3. Leading with generosity. I’m not just looking for help with my own “work in progress,” but I’m looking to help others, too.

4. Building a social network. The more I get into the practice of “working out loud,” the more connections I will make. Collaboration can result in greater productivity and innovation.

5. Making it all purposeful. Creating goals for my “works in progress” helps to ensure that the work is targeted and focused. Identifying what I haven’t yet done for this move reminds me of what I need to do!

Sharing the Work in Progress

These are the tasks that have already been completed:

  • Scheduled a walk-through with our landlord
  • Took down all pictures and curtains
  • Got copies of all medical and vet records, gathered important papers/documents into an “important papers” file that travels with us and doesn’t get packed by the movers
  • Ate up almost all of the food in the fridge/freezer (been working on that one for a while)
  • Bought a case of water and a case of gatorade and ice (to put in a cooler) for the movers since they’ll be working really hard in 90 degree + weather. Movers will treat your stuff better if you are kind to them!
  • Washed sheets, towels, and final loads of laundry
  • Found, made an offer, accepted a counteroffer, and closed on a house in South Carolina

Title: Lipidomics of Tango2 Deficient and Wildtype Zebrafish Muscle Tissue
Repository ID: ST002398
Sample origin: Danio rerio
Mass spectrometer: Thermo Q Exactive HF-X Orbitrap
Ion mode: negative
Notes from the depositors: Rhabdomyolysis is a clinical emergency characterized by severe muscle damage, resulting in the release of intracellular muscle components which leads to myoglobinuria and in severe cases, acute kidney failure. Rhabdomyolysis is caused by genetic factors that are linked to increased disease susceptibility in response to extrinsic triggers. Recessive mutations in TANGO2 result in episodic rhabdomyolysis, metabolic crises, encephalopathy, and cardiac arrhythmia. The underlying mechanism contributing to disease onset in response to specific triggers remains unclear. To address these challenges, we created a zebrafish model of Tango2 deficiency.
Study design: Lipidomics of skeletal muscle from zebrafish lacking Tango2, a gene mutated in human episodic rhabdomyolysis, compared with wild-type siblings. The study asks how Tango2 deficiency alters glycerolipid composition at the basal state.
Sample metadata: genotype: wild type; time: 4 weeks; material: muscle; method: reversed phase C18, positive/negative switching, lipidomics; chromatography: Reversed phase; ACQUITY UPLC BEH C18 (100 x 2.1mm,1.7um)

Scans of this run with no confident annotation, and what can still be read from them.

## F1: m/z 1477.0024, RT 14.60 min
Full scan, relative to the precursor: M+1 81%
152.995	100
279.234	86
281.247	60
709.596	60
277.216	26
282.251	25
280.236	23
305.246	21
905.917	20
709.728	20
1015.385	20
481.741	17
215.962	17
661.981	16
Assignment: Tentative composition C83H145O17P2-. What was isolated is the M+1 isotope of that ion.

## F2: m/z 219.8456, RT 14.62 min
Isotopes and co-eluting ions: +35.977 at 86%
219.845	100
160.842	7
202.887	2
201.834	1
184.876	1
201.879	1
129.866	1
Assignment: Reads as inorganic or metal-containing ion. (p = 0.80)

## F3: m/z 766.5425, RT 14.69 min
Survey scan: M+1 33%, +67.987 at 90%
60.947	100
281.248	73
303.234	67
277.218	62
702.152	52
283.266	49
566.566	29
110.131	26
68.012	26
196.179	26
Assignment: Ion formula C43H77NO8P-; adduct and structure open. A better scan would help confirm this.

• Transferred the utilities at our house in South Carolina into our name, and closed out all utilities/internet/cable here
  • Cleared out one large closet and started putting things in it that (a) the movers won’t pack (so we need to take with us in our car), and (b) that we will need in the 2 weeks that we are between houses. Movers won’t pack a lot of liquids, and everything they pack will get exposed to really hot temperatures, so that means anything that will melt (like candles) or get ruined in heat (like everything in the medicine cabinet) comes with us. Also, this closet so far has things like: an air mattress, camp chairs, a box of kitchen supplies, towels, pillows, etc. We call it “PCS camping.”
  • Reserved a trailer so we can haul more stuff
  • Sold a bunch of stuff on eBay and Craig’s List, and took 2 trips to Goodwill. Don’t go to the trouble of packing, hauling, and unpacking stuff you don’t even want anymore.
  • Photographed and made an inventory of valuable belongings so we have proof that items weren’t damaged before the move, in case we need to make a claim

These are the tasks that still need to be completed:

  • Unhook and prep the washer/dryer
  • Finish cleaning out fridge/freezer, transfer any leftovers into disposable containers, run the dishwasher one more time so all dishes are clean and ready to be packed
  • Separate out sentimental items to hand-carry with us. It doesn’t ever really happen… but things get stolen, fall off trucks, sink with the ship (not this time since our stuff doesn’t have to go on a boat between Anchorage and Seattle), but you get the idea. If you’d be heartbroken if you lost it, don’t let it out of your sight (if possible)